Performance Budget: Definition, Example, Advantage and Limitation

Definition

Performance-Based Budgets are budgets that are focused on outcomes, and targets that are set for the organizations. It can be referred to as a practice of preparing the budget that is based on evaluating productivity across different operations within an organization.

In this regard, the rule of thumb is to allocate budgets to departments depending on their contribution within the organization.

Performance Based budgets are mostly result and outcome oriented, and therefore, the main criterion that is used to gauge the efficacy of these budgets is based on the eventual outcome and contribution towards the organization.

Example

Performance-Based budgeting involves setting targets in order to meet the objectives of the organization, at large. For example, the target might be to reduce the overhead expenses of the company by a certain amount. In this regard, the objective of the company will be to control their expenses to meet a certain level.

Alternatively, it can also be seen that the objective or the Performance Budget set within the company might be to increase sales of the company by 30%.

This means that the criteria for evaluating the effectiveness of this budget are solely going to rely on the fact if these criteria have actually been by the company at the year-end.

Purpose

The main purpose of drawing up Performance Budgets is to ensure that the targets are met. This is important for companies, especially in the cases where businesses tend to face stiff competition from external forces, in terms of increasingly complex marketing dynamic.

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As a matter of fact, it can be seen that it has now become necessary for a business to work on their actual performance so that they are able to survive in the existing economic landscape.

Therefore, with performance budgets, companies are able to structure their efforts towards something more concrete, since they have a clear cut idea regarding the objectives they need to achieve.

For example, if the sales department has a performance budget of increasing sales by 30%, they would work towards this aim. In the same manner, if the procurement department is instructed to lower the purchase costs by 10%, they would be expected to follow the same protocol.

Hence, it can be seen that the main purpose of performance budgets is based on the criteria to ensure that all the relevant criteria are duly met, so that there is no confusion relating to the objectives of the respective departments. It helps them to work with a target in mind, rather than an otherwise haphazard approach to carry out their functions.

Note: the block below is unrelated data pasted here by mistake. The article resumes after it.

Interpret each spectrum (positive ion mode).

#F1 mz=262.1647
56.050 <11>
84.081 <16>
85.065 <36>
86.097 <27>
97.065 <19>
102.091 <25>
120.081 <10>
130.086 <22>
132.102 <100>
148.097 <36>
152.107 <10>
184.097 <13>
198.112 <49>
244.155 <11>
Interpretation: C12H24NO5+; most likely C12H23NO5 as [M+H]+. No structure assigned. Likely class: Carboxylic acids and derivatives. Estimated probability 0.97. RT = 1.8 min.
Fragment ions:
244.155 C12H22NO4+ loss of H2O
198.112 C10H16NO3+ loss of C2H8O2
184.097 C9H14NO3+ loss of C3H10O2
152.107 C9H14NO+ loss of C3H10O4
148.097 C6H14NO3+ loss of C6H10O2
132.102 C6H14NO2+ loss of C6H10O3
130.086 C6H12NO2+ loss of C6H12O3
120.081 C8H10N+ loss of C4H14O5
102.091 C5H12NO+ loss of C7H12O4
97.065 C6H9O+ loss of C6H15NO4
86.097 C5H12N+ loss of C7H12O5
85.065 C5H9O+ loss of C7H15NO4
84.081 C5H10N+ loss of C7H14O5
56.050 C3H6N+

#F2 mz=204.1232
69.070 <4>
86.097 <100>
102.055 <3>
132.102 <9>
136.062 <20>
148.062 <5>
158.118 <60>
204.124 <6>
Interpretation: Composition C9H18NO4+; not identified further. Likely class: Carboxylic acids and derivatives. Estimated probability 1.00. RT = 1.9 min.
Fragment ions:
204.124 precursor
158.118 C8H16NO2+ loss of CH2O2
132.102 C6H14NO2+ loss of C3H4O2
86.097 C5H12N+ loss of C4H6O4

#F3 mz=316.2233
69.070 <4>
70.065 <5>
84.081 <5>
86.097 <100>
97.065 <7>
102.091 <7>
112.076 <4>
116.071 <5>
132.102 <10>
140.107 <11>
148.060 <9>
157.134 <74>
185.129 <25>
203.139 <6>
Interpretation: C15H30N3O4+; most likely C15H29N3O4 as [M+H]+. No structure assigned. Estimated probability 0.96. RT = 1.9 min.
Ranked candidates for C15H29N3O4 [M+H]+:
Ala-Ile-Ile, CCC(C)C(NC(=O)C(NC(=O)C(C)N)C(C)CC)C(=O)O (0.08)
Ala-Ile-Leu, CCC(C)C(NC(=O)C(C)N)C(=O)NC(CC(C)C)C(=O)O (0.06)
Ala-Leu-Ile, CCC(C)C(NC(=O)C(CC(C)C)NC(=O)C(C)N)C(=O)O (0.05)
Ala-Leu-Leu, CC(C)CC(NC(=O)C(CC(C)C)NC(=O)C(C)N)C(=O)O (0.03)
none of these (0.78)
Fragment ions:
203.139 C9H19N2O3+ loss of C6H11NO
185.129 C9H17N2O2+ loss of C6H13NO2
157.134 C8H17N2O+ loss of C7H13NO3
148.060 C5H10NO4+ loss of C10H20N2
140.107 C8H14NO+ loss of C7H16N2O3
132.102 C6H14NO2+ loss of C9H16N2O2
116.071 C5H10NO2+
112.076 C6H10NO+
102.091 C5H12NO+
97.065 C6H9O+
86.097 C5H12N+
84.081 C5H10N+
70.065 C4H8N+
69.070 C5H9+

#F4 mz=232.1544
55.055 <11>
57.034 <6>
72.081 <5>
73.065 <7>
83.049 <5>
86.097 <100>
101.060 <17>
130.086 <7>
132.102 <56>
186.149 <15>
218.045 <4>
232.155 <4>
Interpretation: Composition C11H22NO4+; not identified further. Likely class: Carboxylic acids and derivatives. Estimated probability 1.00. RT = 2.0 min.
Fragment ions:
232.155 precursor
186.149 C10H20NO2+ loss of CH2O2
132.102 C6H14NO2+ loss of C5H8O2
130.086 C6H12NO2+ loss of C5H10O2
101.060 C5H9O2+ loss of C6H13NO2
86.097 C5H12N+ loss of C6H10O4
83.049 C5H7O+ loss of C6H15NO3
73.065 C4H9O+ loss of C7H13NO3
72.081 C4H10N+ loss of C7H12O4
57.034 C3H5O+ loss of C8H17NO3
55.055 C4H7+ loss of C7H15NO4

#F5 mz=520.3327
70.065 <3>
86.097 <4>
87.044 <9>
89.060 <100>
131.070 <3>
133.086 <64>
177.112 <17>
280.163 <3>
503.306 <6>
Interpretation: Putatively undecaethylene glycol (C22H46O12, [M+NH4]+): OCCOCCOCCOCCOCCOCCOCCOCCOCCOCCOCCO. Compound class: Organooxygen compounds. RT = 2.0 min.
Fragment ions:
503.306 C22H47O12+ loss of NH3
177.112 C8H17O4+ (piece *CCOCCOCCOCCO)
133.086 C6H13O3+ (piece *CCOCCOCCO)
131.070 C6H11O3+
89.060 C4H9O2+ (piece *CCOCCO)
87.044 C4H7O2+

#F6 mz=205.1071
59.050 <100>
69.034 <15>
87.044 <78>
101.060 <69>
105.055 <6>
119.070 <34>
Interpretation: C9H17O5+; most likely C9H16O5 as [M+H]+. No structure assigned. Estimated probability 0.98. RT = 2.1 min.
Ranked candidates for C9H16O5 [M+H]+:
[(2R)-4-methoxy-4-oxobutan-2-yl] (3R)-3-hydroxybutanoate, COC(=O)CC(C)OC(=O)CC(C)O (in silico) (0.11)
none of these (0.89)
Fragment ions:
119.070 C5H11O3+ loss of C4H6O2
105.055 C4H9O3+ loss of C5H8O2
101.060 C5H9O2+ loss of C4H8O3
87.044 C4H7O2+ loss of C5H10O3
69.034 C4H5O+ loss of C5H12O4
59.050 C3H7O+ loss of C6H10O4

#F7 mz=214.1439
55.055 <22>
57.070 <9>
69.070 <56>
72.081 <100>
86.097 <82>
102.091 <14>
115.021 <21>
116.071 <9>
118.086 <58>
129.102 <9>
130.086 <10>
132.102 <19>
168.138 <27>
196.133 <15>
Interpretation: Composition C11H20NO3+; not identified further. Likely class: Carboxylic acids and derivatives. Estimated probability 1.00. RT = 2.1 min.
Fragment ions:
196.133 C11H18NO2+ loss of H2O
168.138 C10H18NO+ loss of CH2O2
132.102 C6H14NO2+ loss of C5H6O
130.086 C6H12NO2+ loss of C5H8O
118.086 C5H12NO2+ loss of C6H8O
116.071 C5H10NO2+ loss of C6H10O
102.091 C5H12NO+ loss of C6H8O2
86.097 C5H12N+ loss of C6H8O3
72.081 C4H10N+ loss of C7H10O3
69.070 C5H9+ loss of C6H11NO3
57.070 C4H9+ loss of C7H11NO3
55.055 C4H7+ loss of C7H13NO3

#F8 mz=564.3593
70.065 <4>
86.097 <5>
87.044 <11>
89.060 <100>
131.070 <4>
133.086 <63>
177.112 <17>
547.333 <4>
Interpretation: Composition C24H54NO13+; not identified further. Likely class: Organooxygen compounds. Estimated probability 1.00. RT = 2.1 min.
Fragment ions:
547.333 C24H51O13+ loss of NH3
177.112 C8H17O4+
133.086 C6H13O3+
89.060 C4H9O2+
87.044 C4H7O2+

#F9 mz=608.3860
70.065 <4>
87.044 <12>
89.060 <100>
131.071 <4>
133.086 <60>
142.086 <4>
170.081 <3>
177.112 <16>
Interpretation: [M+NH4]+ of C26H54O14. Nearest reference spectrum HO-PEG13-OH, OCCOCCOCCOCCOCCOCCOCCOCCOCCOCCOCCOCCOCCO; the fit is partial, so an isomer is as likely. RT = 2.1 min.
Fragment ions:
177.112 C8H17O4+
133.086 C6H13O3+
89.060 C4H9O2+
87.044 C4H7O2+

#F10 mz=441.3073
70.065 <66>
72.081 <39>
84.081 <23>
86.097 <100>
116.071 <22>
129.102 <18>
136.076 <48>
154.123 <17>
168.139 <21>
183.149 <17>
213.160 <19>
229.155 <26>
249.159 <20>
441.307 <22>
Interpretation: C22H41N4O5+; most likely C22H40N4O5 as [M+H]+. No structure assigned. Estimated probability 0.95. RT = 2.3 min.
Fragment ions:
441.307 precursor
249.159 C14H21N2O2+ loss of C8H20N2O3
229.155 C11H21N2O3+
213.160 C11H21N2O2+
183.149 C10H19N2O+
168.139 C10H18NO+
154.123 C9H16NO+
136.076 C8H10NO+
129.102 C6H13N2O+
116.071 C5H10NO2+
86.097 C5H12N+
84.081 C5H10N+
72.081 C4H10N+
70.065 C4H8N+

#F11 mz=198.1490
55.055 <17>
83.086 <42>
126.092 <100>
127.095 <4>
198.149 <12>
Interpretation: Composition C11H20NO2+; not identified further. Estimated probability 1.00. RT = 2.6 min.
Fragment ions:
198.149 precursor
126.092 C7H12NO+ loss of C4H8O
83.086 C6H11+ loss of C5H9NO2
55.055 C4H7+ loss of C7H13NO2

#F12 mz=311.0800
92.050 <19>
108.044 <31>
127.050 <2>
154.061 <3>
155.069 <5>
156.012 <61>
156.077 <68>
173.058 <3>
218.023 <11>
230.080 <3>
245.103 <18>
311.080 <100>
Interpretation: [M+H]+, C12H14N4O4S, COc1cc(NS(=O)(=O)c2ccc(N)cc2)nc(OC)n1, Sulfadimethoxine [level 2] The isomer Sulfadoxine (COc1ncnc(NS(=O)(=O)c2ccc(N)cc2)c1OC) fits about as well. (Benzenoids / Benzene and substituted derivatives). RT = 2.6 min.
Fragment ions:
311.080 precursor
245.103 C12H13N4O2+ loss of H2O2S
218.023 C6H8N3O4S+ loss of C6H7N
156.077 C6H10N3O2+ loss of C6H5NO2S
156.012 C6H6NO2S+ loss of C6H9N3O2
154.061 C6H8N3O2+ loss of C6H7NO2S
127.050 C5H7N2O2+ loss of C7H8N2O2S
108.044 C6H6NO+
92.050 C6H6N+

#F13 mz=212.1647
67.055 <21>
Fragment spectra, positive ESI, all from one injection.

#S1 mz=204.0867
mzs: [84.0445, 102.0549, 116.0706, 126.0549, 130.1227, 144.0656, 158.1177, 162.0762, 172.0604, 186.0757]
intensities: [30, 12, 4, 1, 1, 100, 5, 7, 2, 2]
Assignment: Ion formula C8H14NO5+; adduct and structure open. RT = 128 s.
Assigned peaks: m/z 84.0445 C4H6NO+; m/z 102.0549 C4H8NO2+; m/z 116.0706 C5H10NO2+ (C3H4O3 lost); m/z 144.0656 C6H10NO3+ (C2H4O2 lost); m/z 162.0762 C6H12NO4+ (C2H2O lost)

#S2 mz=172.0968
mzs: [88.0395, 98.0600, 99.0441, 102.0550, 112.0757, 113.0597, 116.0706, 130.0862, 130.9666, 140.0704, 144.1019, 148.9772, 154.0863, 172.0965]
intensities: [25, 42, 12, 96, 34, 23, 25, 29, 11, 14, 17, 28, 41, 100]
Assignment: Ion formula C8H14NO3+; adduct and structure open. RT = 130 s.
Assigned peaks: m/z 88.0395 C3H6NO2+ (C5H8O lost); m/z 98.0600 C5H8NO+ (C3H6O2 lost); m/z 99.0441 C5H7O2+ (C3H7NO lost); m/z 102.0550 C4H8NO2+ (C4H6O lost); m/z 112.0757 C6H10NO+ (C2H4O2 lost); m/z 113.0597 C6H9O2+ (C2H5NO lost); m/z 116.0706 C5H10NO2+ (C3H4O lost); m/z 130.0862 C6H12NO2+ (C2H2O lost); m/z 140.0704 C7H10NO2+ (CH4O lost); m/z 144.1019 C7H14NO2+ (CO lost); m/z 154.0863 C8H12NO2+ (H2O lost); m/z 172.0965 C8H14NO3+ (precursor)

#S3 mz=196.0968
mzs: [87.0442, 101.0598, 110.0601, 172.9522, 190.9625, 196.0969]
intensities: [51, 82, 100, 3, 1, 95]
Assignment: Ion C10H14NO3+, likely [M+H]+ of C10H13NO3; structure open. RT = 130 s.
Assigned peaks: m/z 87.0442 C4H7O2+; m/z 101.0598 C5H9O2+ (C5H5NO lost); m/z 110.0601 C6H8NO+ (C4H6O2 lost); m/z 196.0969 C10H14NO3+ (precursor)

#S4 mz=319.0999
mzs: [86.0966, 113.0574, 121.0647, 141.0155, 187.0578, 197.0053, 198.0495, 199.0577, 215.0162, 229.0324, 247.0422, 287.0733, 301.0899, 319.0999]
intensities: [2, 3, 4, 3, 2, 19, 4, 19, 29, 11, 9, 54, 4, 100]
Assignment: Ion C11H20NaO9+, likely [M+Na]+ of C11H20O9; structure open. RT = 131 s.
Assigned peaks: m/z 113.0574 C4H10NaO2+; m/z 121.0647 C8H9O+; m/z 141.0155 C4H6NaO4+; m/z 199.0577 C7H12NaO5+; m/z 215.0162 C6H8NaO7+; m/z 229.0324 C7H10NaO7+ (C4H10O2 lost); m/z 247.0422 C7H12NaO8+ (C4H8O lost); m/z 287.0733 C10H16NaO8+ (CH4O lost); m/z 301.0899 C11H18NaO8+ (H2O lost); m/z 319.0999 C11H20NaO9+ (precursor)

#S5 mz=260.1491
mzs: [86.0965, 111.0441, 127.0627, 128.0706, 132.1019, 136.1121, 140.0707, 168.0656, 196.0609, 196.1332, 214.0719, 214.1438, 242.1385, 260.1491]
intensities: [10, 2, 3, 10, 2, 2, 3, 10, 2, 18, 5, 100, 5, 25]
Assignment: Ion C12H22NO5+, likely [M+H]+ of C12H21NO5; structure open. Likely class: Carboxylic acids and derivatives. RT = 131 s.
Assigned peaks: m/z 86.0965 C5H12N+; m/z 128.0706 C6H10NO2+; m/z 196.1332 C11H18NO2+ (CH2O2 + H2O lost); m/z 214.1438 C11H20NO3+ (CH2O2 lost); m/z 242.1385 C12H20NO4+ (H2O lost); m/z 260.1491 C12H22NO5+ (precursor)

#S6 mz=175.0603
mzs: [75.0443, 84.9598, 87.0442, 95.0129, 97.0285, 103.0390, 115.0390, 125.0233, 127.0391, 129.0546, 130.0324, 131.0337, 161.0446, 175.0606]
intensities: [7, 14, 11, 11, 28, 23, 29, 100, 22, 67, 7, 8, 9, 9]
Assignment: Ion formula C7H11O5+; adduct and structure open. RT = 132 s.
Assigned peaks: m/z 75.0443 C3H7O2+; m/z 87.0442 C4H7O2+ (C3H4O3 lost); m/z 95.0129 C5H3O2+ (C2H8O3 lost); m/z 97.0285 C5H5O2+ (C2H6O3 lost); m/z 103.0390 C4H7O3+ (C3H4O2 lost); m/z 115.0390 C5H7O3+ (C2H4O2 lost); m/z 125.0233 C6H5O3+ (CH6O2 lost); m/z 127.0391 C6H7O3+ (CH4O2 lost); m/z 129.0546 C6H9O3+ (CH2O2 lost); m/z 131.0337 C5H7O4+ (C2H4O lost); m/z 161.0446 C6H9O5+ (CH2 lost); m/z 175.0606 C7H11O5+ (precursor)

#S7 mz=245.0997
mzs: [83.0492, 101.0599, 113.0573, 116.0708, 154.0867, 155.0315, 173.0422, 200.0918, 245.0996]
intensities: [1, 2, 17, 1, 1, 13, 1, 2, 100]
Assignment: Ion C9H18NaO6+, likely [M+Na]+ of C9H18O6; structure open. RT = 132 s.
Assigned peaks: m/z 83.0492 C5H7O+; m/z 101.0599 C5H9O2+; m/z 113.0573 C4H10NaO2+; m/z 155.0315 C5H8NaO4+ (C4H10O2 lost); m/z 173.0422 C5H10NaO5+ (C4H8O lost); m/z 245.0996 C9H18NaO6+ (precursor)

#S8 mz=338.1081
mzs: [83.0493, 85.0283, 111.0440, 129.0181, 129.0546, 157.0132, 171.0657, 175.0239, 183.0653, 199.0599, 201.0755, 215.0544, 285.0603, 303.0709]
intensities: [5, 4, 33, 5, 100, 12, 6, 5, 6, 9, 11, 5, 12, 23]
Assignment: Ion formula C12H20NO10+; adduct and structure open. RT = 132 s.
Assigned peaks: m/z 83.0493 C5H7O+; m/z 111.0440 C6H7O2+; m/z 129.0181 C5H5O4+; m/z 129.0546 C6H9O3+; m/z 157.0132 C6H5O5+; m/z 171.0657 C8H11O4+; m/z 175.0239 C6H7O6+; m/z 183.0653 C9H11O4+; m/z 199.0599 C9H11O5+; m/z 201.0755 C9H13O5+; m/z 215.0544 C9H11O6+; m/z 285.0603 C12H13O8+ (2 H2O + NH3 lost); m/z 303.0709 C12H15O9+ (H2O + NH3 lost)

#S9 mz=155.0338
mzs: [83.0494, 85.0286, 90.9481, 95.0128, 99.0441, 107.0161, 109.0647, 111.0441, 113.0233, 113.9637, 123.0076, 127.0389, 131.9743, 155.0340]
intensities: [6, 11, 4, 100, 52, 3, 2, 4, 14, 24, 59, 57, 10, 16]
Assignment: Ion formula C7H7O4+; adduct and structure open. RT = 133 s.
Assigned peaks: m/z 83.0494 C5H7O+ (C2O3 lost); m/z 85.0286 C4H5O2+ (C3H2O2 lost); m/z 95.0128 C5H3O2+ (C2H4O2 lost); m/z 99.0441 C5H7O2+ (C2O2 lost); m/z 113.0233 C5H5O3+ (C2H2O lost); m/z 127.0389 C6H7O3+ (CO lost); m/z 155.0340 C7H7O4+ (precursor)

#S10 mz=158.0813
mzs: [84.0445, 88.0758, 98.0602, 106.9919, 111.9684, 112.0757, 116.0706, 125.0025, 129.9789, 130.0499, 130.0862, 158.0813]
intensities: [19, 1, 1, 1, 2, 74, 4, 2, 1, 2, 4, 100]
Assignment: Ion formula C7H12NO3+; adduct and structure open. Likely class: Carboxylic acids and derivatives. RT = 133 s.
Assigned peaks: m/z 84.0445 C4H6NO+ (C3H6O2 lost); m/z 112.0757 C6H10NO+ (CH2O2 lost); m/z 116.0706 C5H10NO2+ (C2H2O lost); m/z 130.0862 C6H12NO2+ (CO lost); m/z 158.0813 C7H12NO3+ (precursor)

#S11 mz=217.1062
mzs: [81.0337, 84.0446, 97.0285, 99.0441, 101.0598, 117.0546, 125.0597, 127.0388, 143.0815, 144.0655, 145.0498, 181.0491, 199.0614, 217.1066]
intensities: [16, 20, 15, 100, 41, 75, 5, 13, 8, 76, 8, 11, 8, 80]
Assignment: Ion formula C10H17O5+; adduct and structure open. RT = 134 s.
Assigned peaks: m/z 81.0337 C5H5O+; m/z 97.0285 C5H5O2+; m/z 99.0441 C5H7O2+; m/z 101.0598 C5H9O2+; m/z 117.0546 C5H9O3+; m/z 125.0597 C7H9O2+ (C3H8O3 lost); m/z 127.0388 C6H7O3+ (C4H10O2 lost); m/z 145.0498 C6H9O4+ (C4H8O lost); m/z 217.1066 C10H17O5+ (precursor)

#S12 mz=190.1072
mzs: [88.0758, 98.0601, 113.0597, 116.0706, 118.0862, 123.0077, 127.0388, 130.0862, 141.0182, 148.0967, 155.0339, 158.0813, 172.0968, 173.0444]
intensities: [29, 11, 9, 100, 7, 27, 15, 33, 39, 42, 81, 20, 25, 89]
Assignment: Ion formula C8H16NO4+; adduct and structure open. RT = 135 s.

Advantages of Performance Budgets

The main advantage of Performance Budgets is the fact that it helps the companies to identify accountable personnel and department within the company which is not performing up to the mark.

This idea of accountability tends to be impactful because of the reason that it helps create a sense of responsibility within the company, which tends to have promising outcomes for the company.

In the same manner, performance budgets also help to establish a clear and a concrete approach that can help companies to assess their performance.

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At the end of the reporting period, they would be enabled with areas that require concentration in terms of strategy as well as execution.

These factors help to ensure that the overall performance is improved across the organization because of the reason that it contributes positively in terms of stretching their limits.

This tends to extrapolate better results, because all the departments, as well as the personnel within the company within the organization, tend to work with the aim of achieving the required budget.

Limitations of Performance Budgets

However, there are certain limitations of performance budgets that should also be considered. Firstly, it can be seen that it might lead to counter-productivity in the long run, because of the excessive pressure to fulfill these budgets.

It might also lead to demotivating the employees in case targets are not met.

In the same manner, they are also difficult to implement and execute in the longer term. This can only be done over a shorter time period. Setting up performance budgets tends to be an increasingly complex challenge too because it constitutes subjectivity.

As a matter of fact, it is a complex task to set up thresholds, and it set incorrectly, it might backfire for the organization. It also requires organizations to have strong accounting systems that can ensure that companies can meet their respective targets and objectives.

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